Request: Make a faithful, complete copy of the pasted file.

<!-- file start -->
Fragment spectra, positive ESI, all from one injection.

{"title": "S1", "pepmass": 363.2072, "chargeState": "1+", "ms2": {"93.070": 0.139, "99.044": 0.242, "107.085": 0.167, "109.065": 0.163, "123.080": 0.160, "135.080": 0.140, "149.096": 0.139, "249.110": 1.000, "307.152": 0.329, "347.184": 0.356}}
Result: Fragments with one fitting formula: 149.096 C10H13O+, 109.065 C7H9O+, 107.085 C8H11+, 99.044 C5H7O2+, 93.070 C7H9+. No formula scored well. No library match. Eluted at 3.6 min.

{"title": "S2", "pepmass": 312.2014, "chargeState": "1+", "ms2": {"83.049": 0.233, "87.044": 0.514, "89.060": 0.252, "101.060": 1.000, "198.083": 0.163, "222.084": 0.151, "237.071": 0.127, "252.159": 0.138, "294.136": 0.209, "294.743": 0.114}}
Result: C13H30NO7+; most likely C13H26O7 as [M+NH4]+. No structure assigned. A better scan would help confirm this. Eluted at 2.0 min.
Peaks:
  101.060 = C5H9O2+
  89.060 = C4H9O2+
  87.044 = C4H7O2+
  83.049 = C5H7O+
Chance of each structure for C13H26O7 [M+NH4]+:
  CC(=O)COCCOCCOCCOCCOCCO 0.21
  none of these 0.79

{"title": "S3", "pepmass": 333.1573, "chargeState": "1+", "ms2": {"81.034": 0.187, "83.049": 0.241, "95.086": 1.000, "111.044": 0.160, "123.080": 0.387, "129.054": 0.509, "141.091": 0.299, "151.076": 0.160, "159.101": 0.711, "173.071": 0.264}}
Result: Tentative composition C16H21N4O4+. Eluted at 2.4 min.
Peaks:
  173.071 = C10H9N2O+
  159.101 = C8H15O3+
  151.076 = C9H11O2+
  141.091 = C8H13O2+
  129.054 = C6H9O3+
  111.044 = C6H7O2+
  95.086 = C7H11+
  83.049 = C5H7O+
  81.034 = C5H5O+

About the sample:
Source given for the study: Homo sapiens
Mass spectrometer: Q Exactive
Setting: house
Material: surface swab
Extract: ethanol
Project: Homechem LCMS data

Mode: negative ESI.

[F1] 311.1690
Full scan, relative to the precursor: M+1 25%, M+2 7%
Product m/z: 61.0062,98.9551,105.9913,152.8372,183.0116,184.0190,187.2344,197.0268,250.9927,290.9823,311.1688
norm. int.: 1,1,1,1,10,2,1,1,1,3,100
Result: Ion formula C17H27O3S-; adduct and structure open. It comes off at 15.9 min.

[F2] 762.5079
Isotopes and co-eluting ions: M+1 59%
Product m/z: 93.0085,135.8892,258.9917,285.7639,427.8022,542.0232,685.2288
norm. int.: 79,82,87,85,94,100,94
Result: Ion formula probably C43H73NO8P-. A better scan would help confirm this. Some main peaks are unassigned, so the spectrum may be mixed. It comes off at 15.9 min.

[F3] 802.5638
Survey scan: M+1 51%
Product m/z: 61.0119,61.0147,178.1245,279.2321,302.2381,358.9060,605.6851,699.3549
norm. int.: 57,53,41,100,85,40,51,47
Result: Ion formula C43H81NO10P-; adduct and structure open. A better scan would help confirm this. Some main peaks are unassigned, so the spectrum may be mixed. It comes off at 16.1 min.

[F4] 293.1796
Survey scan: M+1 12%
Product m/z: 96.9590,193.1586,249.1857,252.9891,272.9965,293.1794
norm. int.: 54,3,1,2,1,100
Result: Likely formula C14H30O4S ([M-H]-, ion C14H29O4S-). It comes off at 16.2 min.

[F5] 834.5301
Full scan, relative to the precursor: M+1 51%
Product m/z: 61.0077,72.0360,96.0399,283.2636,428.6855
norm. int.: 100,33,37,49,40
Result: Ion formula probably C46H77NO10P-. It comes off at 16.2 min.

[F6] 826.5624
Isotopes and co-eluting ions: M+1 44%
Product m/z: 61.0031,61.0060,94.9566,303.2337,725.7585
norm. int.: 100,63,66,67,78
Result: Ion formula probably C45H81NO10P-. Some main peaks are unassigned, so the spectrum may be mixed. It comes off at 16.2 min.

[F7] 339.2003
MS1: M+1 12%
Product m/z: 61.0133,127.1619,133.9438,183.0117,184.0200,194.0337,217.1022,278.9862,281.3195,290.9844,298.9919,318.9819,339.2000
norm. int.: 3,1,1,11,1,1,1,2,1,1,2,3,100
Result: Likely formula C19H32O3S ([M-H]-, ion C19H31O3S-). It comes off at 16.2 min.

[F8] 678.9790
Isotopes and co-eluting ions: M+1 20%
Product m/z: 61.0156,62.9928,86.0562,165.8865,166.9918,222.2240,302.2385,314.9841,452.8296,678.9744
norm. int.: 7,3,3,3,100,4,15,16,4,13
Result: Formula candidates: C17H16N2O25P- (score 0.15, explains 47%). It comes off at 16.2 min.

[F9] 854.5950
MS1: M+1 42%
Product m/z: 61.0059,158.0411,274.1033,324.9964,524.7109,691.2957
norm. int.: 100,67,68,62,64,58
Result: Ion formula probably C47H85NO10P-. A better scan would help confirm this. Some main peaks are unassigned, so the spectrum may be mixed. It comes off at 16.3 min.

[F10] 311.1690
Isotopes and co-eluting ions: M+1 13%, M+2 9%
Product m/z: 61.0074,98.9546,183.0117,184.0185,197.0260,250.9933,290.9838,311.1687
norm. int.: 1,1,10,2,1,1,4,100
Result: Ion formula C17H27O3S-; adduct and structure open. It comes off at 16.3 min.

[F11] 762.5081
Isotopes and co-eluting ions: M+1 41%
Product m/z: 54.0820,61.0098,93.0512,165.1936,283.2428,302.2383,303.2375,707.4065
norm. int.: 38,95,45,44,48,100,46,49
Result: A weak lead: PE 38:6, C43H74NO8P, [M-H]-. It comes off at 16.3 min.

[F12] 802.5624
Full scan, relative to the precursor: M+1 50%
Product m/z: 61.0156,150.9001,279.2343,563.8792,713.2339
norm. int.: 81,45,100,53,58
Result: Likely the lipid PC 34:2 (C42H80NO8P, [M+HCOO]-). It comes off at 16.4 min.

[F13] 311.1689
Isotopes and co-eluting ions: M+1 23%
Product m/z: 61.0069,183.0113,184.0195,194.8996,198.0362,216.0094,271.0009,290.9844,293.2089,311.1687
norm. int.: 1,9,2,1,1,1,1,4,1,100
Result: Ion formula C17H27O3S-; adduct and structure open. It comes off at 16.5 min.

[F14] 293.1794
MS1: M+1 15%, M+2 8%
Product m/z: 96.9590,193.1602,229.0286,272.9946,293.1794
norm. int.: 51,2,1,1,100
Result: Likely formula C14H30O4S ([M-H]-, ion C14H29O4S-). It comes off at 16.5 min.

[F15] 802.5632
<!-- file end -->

Fragment spectra, positive ESI, all from one injection.

{"title": "S1", "pepmass": 363.2072, "chargeState": "1+", "ms2": {"93.070": 0.139, "99.044": 0.242, "107.085": 0.167, "109.065": 0.163, "123.080": 0.160, "135.080": 0.140, "149.096": 0.139, "249.110": 1.000, "307.152": 0.329, "347.184": 0.356}}
Result: Fragments with one fitting formula: 149.096 C10H13O+, 109.065 C7H9O+, 107.085 C8H11+, 99.044 C5H7O2+, 93.070 C7H9+. No formula scored well. No library match. Eluted at 3.6 min.

{"title": "S2", "pepmass": 312.2014, "chargeState": "1+", "ms2": {"83.049": 0.233, "87.044": 0.514, "89.060": 0.252, "101.060": 1.000, "198.083": 0.163, "222.084": 0.151, "237.071": 0.127, "252.159": 0.138, "294.136": 0.209, "294.743": 0.114}}
Result: C13H30NO7+; most likely C13H26O7 as [M+NH4]+. No structure assigned. A better scan would help confirm this. Eluted at 2.0 min.
Peaks:
  101.060 = C5H9O2+
  89.060 = C4H9O2+
  87.044 = C4H7O2+
  83.049 = C5H7O+
Chance of each structure for C13H26O7 [M+NH4]+:
  CC(=O)COCCOCCOCCOCCOCCO 0.21
  none of these 0.79

{"title": "S3", "pepmass": 333.1573, "chargeState": "1+", "ms2": {"81.034": 0.187, "83.049": 0.241, "95.086": 1.000, "111.044": 0.160, "123.080": 0.387, "129.054": 0.509, "141.091": 0.299, "151.076": 0.160, "159.101": 0.711, "173.071": 0.264}}
Result: Tentative composition C16H21N4O4+. Eluted at 2.4 min.
Peaks:
  173.071 = C10H9N2O+
  159.101 = C8H15O3+
  151.076 = C9H11O2+
  141.091 = C8H13O2+
  129.054 = C6H9O3+
  111.044 = C6H7O2+
  95.086 = C7H11+
  83.049 = C5H7O+
  81.034 = C5H5O+

About the sample:
Source given for the study: Homo sapiens
Mass spectrometer: Q Exactive
Setting: house
Material: surface swab
Extract: ethanol
Project: Homechem LCMS data

Mode: negative ESI.

[F1] 311.1690
Full scan, relative to the precursor: M+1 25%, M+2 7%
Product m/z: 61.0062,98.9551,105.9913,152.8372,183.0116,184.0190,187.2344,197.0268,250.9927,290.9823,311.1688
norm. int.: 1,1,1,1,10,2,1,1,1,3,100
Result: Ion formula C17H27O3S-; adduct and structure open. It comes off at 15.9 min.

[F2] 762.5079
Isotopes and co-eluting ions: M+1 59%
Product m/z: 93.0085,135.8892,258.9917,285.7639,427.8022,542.0232,685.2288
norm. int.: 79,82,87,85,94,100,94
Result: Ion formula probably C43H73NO8P-. A better scan would help confirm this. Some main peaks are unassigned, so the spectrum may be mixed. It comes off at 15.9 min.

[F3] 802.5638
Survey scan: M+1 51%
Product m/z: 61.0119,61.0147,178.1245,279.2321,302.2381,358.9060,605.6851,699.3549
norm. int.: 57,53,41,100,85,40,51,47
Result: Ion formula C43H81NO10P-; adduct and structure open. A better scan would help confirm this. Some main peaks are unassigned, so the spectrum may be mixed. It comes off at 16.1 min.

[F4] 293.1796
Survey scan: M+1 12%
Product m/z: 96.9590,193.1586,249.1857,252.9891,272.9965,293.1794
norm. int.: 54,3,1,2,1,100
Result: Likely formula C14H30O4S ([M-H]-, ion C14H29O4S-). It comes off at 16.2 min.

[F5] 834.5301
Full scan, relative to the precursor: M+1 51%
Product m/z: 61.0077,72.0360,96.0399,283.2636,428.6855
norm. int.: 100,33,37,49,40
Result: Ion formula probably C46H77NO10P-. It comes off at 16.2 min.

[F6] 826.5624
Isotopes and co-eluting ions: M+1 44%
Product m/z: 61.0031,61.0060,94.9566,303.2337,725.7585
norm. int.: 100,63,66,67,78
Result: Ion formula probably C45H81NO10P-. Some main peaks are unassigned, so the spectrum may be mixed. It comes off at 16.2 min.

[F7] 339.2003
MS1: M+1 12%
Product m/z: 61.0133,127.1619,133.9438,183.0117,184.0200,194.0337,217.1022,278.9862,281.3195,290.9844,298.9919,318.9819,339.2000
norm. int.: 3,1,1,11,1,1,1,2,1,1,2,3,100
Result: Likely formula C19H32O3S ([M-H]-, ion C19H31O3S-). It comes off at 16.2 min.

[F8] 678.9790
Isotopes and co-eluting ions: M+1 20%
Product m/z: 61.0156,62.9928,86.0562,165.8865,166.9918,222.2240,302.2385,314.9841,452.8296,678.9744
norm. int.: 7,3,3,3,100,4,15,16,4,13
Result: Formula candidates: C17H16N2O25P- (score 0.15, explains 47%). It comes off at 16.2 min.

[F9] 854.5950
MS1: M+1 42%
Product m/z: 61.0059,158.0411,274.1033,324.9964,524.7109,691.2957
norm. int.: 100,67,68,62,64,58
Result: Ion formula probably C47H85NO10P-. A better scan would help confirm this. Some main peaks are unassigned, so the spectrum may be mixed. It comes off at 16.3 min.

[F10] 311.1690
Isotopes and co-eluting ions: M+1 13%, M+2 9%
Product m/z: 61.0074,98.9546,183.0117,184.0185,197.0260,250.9933,290.9838,311.1687
norm. int.: 1,1,10,2,1,1,4,100
Result: Ion formula C17H27O3S-; adduct and structure open. It comes off at 16.3 min.

[F11] 762.5081
Isotopes and co-eluting ions: M+1 41%
Product m/z: 54.0820,61.0098,93.0512,165.1936,283.2428,302.2383,303.2375,707.4065
norm. int.: 38,95,45,44,48,100,46,49
Result: A weak lead: PE 38:6, C43H74NO8P, [M-H]-. It comes off at 16.3 min.

[F12] 802.5624
Full scan, relative to the precursor: M+1 50%
Product m/z: 61.0156,150.9001,279.2343,563.8792,713.2339
norm. int.: 81,45,100,53,58
Result: Likely the lipid PC 34:2 (C42H80NO8P, [M+HCOO]-). It comes off at 16.4 min.

[F13] 311.1689
Isotopes and co-eluting ions: M+1 23%
Product m/z: 61.0069,183.0113,184.0195,194.8996,198.0362,216.0094,271.0009,290.9844,293.2089,311.1687
norm. int.: 1,9,2,1,1,1,1,4,1,100
Result: Ion formula C17H27O3S-; adduct and structure open. It comes off at 16.5 min.

[F14] 293.1794
MS1: M+1 15%, M+2 8%
Product m/z: 96.9590,193.1602,229.0286,272.9946,293.1794
norm. int.: 51,2,1,1,100
Result: Likely formula C14H30O4S ([M-H]-, ion C14H29O4S-). It comes off at 16.5 min.

[F15] 802.5632